KARACHI: A major power breakdown hit 90 per cent of the Sindh metropolis early Friday morning as power transmission lines near Jamshoro tripped, triggering a failure in the K-Electric (KE) grid.

A 500kv Hub-Jamshoro transmission line which earlier tripped due to dense fog had now been restored, a Ministry of Water and Power official said.

A separate 220kv transmission line from Jamshoro was repaired earlier, and it was supplying power to the KE system, the official said.

KE, in a statement, attributed the tripping of transmission lines to high levels of humidity and said most grid stations had been energized via restoration of the alternate 220kv transmission line.

The transmission lines are part of the National Transmission and Despatch Company's (NTDC) distribution system.

A senior NTDC official said that 80pc of KE's electricity demand was being fulfilled by the its (NTDC's) transmission lines, which had tripped.

The official said that if KE had an adequate load management mechanism or backup system in place, there would not have been any breakdown.

Following repair of the 220kv line, KE began to receive 250 megawatts from the NTDC system. When KE restored their own system “which failed following the breakdown earlier” they would be able to draw an additional 500MW from the NTDC system, according to the ministry official.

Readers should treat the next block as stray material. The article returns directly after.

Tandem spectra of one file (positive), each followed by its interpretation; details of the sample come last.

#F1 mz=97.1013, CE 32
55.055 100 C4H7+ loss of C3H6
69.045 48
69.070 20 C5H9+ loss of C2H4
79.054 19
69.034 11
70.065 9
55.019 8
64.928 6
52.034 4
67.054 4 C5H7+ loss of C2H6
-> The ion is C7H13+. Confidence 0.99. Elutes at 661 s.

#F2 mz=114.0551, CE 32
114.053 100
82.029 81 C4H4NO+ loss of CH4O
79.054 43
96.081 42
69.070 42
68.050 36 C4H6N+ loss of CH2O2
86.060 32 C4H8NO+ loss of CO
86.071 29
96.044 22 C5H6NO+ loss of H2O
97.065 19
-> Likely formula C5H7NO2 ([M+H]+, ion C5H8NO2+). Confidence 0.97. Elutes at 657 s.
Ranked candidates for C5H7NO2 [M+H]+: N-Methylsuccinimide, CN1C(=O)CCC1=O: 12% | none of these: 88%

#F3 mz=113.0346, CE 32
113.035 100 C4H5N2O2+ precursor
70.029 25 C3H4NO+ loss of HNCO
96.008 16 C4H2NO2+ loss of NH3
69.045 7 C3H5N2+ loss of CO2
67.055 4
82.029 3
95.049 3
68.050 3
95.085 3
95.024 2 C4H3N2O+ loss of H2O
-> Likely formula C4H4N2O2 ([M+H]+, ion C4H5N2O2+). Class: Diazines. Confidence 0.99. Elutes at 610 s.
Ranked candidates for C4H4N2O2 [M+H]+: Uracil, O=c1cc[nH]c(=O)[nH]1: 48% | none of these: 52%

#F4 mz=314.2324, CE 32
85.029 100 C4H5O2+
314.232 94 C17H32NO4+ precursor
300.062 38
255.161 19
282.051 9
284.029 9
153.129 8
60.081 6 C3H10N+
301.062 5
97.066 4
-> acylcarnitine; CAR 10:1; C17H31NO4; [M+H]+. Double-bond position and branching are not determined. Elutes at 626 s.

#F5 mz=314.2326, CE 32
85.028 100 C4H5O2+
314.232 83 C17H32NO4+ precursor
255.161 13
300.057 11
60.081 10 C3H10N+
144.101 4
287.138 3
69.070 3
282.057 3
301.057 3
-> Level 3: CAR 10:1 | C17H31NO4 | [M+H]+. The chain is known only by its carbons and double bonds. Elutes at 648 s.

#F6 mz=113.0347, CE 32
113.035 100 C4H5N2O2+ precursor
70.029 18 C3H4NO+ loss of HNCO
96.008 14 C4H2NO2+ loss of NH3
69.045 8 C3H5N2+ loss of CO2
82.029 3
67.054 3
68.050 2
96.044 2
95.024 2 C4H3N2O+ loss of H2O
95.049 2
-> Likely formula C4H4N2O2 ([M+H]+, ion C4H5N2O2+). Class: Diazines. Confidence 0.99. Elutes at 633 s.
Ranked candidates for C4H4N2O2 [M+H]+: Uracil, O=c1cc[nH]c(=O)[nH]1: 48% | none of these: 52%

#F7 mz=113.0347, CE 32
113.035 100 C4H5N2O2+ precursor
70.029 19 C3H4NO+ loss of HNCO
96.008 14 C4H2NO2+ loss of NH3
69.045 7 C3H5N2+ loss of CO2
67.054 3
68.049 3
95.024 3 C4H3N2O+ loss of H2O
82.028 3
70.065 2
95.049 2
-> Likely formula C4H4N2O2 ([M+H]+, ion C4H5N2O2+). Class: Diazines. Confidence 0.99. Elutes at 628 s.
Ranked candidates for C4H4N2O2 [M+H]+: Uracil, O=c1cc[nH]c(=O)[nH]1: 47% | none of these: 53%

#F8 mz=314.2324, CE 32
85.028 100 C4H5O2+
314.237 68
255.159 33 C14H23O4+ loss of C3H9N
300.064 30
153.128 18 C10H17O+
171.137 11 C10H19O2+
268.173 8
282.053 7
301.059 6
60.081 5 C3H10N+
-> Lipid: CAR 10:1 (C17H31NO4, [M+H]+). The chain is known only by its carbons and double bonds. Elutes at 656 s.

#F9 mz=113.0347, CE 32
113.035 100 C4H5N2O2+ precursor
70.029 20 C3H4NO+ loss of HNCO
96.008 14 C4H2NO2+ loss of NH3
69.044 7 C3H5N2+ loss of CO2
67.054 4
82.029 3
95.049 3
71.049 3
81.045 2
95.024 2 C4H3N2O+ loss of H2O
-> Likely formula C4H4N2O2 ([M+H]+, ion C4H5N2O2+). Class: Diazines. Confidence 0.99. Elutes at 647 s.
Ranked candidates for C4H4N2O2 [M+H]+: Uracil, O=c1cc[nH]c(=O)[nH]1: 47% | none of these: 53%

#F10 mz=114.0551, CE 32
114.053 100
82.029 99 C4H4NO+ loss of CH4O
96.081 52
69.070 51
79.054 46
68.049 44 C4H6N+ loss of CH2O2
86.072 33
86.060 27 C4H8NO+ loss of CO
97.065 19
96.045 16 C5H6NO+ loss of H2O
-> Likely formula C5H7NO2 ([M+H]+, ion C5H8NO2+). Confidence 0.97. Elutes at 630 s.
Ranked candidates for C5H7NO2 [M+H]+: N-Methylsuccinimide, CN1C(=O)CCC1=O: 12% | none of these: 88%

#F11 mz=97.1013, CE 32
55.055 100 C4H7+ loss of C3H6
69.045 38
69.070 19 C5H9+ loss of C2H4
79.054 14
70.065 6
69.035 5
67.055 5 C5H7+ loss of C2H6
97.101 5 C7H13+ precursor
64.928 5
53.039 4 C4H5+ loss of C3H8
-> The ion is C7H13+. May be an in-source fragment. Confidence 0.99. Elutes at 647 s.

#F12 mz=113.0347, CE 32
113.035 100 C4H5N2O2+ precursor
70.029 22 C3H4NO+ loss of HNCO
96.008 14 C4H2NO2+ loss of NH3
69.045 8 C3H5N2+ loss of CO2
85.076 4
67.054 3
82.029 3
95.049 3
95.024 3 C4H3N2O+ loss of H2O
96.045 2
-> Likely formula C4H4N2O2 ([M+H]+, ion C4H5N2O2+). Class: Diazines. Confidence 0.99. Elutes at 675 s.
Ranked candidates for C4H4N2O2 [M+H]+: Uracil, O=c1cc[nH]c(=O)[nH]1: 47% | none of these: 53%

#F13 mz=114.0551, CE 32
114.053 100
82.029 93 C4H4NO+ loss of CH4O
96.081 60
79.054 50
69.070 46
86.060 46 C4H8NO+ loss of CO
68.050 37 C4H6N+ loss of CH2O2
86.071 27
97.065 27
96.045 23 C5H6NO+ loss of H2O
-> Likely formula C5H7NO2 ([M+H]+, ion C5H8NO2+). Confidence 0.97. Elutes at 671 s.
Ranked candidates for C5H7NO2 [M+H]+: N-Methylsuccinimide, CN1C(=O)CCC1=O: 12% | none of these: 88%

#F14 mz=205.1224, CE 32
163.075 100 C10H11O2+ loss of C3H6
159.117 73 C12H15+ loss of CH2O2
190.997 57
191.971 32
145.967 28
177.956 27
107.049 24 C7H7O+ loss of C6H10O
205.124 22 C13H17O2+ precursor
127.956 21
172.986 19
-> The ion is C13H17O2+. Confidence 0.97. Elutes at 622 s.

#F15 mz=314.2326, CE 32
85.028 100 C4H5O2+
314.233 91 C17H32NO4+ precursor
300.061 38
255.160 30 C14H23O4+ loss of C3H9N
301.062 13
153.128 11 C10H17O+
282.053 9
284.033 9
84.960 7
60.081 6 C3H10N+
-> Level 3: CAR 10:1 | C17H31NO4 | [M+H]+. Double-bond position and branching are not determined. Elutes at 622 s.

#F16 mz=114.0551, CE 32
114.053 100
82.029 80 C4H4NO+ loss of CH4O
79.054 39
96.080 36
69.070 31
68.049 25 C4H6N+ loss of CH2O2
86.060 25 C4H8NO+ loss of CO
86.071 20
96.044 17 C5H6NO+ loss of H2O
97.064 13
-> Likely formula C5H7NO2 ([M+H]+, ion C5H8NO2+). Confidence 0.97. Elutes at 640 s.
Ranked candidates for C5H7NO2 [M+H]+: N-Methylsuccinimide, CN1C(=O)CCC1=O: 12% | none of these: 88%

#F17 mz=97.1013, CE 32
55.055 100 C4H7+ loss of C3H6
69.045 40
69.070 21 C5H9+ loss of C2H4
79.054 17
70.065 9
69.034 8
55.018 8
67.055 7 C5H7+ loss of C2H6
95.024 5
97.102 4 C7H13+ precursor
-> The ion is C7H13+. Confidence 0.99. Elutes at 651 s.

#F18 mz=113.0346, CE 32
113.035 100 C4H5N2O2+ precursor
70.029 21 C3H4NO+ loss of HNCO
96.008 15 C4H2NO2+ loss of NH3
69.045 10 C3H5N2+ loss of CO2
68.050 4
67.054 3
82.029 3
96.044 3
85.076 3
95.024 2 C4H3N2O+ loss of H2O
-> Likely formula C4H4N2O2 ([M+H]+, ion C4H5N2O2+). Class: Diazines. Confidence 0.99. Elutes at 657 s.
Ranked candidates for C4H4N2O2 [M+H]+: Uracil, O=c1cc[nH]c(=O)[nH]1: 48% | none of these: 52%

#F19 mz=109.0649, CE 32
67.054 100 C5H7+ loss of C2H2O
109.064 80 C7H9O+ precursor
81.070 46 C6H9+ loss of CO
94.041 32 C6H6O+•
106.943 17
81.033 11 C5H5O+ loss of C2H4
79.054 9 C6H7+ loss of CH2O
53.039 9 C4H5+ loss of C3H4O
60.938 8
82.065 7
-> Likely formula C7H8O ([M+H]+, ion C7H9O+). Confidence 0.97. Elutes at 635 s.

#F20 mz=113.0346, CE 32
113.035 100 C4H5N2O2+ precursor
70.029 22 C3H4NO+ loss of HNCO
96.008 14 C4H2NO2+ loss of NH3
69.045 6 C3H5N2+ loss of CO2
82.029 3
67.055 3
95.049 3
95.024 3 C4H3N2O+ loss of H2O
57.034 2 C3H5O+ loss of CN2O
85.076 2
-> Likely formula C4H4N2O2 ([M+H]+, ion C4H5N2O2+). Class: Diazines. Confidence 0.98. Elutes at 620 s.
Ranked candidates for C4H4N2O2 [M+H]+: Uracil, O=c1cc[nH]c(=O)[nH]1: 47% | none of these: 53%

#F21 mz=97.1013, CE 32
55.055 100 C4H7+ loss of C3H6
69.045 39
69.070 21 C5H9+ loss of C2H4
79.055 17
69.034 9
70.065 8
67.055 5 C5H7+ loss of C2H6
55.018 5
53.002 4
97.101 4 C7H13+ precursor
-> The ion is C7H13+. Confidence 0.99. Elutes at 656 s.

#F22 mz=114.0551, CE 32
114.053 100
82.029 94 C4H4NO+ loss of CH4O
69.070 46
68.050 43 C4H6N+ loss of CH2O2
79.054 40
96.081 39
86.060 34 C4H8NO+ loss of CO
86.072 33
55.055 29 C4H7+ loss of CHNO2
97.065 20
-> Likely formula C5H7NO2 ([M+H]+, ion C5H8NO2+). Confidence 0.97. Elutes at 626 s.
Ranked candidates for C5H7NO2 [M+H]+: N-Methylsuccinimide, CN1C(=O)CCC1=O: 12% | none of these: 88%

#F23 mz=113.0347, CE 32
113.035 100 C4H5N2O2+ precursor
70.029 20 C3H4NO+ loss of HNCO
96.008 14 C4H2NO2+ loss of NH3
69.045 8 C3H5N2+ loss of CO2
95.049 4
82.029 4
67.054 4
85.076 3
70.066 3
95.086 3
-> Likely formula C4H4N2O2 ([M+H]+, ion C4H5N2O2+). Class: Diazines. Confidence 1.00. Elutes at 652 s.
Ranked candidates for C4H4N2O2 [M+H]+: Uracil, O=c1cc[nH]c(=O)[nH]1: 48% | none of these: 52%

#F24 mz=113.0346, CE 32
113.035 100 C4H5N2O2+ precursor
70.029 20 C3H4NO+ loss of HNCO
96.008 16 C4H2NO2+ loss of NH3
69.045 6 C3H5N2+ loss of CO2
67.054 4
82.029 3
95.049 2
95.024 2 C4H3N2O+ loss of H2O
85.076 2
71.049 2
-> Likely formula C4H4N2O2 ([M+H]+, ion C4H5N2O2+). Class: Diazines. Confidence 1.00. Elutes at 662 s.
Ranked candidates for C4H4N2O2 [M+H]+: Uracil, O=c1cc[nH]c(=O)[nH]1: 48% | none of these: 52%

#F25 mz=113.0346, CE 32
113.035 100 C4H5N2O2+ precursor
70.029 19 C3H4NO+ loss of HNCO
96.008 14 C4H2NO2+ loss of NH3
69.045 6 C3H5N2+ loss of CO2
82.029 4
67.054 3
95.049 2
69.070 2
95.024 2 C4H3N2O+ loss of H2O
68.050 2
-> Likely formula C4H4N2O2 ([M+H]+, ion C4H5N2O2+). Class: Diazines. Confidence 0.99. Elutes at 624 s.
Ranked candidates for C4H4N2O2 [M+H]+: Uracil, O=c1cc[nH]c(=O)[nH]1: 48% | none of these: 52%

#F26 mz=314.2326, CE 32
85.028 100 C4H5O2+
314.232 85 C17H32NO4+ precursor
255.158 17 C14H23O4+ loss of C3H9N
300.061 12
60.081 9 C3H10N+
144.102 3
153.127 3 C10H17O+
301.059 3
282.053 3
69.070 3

The 500kv power line tripped due to dense fog and was repaired by NTDC engineers, an initial report submitted to the Ministry of Water and Power by the National Power Control Centre stated, he said.

Defence, Clifton, Saddar, Gulshan-i-Iqbal, Tariq Road, Drigh Road, Gulshan-i-Maymar, Buffer Zone, Gulistan-i-Jauhar, Safoora Goth, Steel Shadman Town, Gurumandir, Lasbela, Liaquatabad, Lyari, Ranchore Lines, Shah Latif Town and Federal B Area were among the areas affected by the power breakdown.

Total electricity demand in the metropolis varies according to the weather. Over the past month this winter, the city has consumed an average of 900-1,200MW, according to official estimates.

Total supply to the KE system from NTDC is around 650MW, a 24-hour average figure provided by KE officials. This is around 72pc of 900MW. The difference must be met by KE.

KE relies on NTDC for cheap power. When power is made in-house, costs are higher due to the price of furnace oil, as well as other production costs.

There have been at least three power breakdowns in various parts of the country over the past month.